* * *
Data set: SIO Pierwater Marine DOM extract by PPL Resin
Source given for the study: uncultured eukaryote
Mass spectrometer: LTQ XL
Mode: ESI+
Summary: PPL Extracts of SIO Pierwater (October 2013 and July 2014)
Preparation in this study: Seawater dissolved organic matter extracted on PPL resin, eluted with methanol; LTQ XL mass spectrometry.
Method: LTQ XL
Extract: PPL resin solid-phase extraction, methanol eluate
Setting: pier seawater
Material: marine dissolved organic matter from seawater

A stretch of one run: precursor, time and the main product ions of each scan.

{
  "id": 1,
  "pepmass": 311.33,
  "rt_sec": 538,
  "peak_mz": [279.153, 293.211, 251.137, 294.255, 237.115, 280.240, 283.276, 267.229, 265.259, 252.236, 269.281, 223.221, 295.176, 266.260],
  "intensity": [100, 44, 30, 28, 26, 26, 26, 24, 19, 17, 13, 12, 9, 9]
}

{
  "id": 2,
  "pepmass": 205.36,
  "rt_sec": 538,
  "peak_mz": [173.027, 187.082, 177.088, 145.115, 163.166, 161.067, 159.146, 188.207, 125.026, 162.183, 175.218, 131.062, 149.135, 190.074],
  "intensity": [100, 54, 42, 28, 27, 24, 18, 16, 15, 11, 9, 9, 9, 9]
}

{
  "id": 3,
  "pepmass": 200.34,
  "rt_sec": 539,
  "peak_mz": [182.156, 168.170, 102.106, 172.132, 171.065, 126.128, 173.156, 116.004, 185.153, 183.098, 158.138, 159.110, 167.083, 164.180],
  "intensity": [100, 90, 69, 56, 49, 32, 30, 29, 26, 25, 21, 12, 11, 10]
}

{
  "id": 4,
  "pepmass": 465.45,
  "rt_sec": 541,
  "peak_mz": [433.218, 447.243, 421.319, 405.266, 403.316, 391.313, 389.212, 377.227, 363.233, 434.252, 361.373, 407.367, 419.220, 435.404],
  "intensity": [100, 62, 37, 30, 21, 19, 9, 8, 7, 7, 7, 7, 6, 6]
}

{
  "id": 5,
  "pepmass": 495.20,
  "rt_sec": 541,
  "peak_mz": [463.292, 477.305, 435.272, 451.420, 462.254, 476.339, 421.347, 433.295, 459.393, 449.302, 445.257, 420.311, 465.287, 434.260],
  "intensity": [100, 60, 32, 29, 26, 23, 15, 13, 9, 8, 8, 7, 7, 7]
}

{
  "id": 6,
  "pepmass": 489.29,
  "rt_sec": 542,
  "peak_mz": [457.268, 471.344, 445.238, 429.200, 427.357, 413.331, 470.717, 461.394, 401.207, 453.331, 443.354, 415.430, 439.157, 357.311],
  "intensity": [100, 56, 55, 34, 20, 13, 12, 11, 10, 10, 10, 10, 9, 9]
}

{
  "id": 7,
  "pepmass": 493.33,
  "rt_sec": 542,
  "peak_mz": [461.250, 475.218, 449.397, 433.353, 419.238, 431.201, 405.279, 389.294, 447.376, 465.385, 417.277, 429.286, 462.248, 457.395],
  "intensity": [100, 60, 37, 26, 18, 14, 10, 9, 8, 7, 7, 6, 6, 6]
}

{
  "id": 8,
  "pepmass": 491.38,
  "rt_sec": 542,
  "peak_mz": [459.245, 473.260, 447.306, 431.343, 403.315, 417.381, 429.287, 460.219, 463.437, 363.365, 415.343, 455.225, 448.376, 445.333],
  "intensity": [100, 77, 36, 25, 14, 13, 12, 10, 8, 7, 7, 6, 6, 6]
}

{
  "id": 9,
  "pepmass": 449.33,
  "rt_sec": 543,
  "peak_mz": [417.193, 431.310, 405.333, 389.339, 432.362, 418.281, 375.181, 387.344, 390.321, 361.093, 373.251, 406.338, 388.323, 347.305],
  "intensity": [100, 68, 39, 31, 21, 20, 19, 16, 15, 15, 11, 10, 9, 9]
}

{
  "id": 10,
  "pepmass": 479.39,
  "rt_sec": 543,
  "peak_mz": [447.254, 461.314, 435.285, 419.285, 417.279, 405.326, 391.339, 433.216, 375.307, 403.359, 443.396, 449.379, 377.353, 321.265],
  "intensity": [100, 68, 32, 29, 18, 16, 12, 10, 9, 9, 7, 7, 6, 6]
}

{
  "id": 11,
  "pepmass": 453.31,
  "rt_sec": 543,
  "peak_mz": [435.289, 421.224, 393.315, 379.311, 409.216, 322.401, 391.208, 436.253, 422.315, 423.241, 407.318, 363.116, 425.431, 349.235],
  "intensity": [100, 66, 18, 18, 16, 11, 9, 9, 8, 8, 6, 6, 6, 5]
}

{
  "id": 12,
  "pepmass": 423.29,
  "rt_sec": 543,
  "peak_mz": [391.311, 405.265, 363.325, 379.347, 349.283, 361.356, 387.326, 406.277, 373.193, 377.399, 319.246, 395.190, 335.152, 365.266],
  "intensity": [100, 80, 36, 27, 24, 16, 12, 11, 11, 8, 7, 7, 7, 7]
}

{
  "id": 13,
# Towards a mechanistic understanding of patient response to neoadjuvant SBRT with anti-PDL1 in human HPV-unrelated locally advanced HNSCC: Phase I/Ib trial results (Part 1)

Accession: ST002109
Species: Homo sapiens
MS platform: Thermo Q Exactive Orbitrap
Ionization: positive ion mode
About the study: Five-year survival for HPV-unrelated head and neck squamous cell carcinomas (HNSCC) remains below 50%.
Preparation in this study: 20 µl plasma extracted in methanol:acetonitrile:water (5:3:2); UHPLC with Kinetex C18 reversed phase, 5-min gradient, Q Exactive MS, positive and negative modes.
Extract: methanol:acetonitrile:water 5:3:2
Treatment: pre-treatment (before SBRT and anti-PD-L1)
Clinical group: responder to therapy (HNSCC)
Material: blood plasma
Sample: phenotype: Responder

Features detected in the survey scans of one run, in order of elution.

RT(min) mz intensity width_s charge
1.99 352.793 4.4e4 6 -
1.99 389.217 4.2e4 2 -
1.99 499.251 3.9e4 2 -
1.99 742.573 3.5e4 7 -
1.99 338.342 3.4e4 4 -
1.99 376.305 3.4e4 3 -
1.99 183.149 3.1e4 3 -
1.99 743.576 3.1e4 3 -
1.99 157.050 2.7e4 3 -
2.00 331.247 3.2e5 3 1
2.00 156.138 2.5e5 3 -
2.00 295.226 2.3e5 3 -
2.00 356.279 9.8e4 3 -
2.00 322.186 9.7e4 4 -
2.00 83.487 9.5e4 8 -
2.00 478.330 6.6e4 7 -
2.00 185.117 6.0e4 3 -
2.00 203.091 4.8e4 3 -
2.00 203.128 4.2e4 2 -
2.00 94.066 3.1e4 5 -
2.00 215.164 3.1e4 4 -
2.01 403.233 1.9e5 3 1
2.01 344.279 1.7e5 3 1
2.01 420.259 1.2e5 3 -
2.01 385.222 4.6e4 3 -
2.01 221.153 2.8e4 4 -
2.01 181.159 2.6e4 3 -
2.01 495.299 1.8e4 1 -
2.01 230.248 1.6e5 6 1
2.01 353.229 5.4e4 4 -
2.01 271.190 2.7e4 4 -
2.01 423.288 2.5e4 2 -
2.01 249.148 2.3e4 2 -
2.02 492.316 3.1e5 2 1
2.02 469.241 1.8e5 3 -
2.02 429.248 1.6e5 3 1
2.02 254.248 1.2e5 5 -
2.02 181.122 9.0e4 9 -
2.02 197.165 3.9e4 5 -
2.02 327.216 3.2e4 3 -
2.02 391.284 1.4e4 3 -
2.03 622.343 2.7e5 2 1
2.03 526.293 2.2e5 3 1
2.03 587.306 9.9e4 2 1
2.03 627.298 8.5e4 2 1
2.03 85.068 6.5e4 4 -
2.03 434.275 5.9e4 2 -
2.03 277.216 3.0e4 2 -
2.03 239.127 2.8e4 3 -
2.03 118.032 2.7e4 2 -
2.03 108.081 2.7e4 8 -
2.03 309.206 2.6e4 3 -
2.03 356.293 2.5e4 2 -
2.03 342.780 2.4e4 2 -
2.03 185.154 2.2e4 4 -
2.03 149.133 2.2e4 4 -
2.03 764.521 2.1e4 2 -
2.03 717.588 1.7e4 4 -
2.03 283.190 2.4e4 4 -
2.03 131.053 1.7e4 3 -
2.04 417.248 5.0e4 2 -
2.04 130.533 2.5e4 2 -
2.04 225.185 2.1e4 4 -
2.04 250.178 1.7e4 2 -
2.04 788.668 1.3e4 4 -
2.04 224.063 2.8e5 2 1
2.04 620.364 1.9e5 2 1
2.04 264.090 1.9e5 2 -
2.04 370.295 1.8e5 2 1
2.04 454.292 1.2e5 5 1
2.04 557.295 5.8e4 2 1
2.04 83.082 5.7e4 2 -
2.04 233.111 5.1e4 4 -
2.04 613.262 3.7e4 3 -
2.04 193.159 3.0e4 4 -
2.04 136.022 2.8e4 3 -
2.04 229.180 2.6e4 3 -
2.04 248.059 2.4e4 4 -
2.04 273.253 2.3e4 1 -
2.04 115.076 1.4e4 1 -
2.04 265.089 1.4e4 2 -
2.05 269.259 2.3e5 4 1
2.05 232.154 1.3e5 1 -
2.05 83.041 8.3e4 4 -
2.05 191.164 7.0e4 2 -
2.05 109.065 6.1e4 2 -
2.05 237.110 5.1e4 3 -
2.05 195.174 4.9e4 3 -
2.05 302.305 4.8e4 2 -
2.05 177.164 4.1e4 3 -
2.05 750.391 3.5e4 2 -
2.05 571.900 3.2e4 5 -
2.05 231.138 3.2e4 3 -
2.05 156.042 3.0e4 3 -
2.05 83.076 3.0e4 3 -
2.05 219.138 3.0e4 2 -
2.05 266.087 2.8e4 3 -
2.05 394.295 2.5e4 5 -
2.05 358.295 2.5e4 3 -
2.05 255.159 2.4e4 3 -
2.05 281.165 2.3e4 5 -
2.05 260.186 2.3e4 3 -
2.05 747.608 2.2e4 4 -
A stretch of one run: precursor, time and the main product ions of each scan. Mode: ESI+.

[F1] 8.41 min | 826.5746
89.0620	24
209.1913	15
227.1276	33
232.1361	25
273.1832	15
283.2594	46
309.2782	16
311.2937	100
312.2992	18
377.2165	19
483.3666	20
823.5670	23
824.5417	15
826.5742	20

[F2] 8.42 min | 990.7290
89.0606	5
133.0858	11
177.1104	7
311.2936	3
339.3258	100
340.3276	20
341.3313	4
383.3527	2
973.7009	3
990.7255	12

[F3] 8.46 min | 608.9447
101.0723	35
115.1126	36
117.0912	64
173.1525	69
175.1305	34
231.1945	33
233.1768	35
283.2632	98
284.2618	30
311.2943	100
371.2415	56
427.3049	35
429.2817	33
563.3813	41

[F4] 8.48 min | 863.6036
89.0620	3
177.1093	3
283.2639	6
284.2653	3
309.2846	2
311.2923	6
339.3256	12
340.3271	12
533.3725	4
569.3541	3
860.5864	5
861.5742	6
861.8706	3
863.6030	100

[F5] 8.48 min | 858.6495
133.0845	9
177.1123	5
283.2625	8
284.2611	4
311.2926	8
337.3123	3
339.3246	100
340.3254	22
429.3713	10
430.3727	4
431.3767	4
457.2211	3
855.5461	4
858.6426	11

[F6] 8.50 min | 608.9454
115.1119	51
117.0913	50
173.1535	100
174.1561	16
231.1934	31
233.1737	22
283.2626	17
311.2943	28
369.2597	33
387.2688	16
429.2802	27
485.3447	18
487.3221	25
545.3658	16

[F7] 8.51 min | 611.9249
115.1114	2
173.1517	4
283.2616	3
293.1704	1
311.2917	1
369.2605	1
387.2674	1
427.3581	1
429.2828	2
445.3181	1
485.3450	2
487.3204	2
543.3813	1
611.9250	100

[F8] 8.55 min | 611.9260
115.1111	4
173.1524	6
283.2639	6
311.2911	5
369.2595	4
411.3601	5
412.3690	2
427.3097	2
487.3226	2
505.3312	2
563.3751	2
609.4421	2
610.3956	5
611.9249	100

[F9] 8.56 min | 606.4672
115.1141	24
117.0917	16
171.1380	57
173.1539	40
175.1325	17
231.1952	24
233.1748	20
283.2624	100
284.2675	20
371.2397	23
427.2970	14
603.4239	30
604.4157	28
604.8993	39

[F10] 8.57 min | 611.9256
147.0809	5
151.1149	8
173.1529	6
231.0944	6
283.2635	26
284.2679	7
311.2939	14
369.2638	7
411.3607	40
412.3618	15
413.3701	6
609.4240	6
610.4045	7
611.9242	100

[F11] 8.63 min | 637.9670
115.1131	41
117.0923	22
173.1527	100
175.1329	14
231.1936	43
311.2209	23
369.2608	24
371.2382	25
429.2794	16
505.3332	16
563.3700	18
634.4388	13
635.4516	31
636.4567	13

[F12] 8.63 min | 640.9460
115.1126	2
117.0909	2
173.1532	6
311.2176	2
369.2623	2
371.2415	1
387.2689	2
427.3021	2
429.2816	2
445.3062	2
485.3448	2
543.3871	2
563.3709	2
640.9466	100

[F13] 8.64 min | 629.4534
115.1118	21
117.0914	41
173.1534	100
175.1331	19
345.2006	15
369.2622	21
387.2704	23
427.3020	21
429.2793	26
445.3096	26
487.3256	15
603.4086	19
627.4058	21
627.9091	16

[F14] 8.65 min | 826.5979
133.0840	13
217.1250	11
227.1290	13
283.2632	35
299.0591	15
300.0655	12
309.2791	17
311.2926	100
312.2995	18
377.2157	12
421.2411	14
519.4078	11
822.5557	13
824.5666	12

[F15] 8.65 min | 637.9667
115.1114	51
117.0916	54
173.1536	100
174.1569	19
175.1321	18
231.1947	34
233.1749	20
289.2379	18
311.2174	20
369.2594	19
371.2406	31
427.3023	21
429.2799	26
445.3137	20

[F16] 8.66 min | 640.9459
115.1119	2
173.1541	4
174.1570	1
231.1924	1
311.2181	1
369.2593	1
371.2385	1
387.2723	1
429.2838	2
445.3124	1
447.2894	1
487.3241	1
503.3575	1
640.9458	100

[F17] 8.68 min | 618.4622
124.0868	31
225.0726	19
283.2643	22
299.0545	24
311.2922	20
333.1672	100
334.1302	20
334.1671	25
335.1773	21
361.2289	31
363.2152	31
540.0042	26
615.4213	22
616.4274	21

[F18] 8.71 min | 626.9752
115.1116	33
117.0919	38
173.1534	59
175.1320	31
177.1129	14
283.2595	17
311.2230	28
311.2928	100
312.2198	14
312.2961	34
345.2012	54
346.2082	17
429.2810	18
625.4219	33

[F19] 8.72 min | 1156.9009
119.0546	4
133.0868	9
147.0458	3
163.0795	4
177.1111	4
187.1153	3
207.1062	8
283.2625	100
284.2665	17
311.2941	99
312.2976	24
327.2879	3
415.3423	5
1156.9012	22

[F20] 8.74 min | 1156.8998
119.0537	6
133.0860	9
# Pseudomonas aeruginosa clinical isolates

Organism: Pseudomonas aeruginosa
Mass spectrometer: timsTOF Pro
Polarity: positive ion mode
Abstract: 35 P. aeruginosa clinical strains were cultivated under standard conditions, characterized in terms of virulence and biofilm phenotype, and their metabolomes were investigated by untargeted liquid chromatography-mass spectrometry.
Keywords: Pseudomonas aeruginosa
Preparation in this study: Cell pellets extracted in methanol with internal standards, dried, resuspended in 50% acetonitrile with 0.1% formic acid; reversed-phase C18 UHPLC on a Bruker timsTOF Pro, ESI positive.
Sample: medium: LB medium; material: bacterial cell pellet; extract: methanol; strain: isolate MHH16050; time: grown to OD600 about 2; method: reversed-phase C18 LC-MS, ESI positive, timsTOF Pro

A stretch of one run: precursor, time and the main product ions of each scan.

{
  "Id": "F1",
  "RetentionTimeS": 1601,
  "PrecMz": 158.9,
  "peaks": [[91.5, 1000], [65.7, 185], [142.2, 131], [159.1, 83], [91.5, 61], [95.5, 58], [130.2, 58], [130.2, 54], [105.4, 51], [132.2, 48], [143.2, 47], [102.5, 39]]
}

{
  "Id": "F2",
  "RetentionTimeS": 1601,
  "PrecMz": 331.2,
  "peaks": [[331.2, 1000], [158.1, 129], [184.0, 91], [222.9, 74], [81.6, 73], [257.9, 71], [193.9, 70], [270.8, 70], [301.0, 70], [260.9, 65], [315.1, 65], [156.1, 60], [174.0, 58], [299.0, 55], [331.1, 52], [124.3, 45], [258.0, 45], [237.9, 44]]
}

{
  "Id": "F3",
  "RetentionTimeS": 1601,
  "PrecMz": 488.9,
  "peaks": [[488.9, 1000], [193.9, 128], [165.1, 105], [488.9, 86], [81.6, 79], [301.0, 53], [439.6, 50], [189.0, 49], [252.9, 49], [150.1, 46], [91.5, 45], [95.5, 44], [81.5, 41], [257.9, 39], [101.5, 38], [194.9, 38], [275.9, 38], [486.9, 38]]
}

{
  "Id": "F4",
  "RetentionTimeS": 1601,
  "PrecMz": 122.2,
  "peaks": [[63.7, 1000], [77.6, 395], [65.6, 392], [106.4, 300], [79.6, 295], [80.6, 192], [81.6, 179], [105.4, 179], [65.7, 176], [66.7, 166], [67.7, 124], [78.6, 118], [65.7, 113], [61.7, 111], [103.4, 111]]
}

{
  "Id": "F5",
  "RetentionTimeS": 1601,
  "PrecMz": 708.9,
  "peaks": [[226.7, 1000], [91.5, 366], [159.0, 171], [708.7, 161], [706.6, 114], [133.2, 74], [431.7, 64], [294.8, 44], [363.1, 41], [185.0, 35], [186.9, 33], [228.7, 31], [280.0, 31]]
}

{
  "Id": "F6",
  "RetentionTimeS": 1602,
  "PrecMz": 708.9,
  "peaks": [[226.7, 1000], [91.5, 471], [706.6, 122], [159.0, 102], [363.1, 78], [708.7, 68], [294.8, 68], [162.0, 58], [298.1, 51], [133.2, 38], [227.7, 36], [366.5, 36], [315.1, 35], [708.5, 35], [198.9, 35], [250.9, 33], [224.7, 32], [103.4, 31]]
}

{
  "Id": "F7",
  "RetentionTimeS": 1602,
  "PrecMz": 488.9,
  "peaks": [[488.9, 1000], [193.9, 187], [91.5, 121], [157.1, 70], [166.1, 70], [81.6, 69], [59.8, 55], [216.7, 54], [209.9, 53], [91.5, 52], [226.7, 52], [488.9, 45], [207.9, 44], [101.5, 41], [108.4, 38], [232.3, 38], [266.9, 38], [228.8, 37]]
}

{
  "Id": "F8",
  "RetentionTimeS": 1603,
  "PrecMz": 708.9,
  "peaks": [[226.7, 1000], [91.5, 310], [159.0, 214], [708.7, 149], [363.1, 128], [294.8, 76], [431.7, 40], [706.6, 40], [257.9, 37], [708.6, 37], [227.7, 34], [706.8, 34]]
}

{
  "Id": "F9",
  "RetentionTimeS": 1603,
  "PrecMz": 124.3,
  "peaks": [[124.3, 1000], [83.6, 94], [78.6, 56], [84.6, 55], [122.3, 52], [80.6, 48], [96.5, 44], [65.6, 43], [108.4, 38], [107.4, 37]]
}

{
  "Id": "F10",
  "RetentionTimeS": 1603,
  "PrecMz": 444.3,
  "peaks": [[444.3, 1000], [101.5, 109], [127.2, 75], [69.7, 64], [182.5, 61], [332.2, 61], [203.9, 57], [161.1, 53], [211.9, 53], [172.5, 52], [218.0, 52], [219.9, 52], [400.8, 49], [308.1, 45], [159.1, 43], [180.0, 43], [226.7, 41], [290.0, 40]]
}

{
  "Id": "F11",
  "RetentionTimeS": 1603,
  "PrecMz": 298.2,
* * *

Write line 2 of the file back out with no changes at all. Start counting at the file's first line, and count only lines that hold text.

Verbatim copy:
Source given for the study: uncultured eukaryote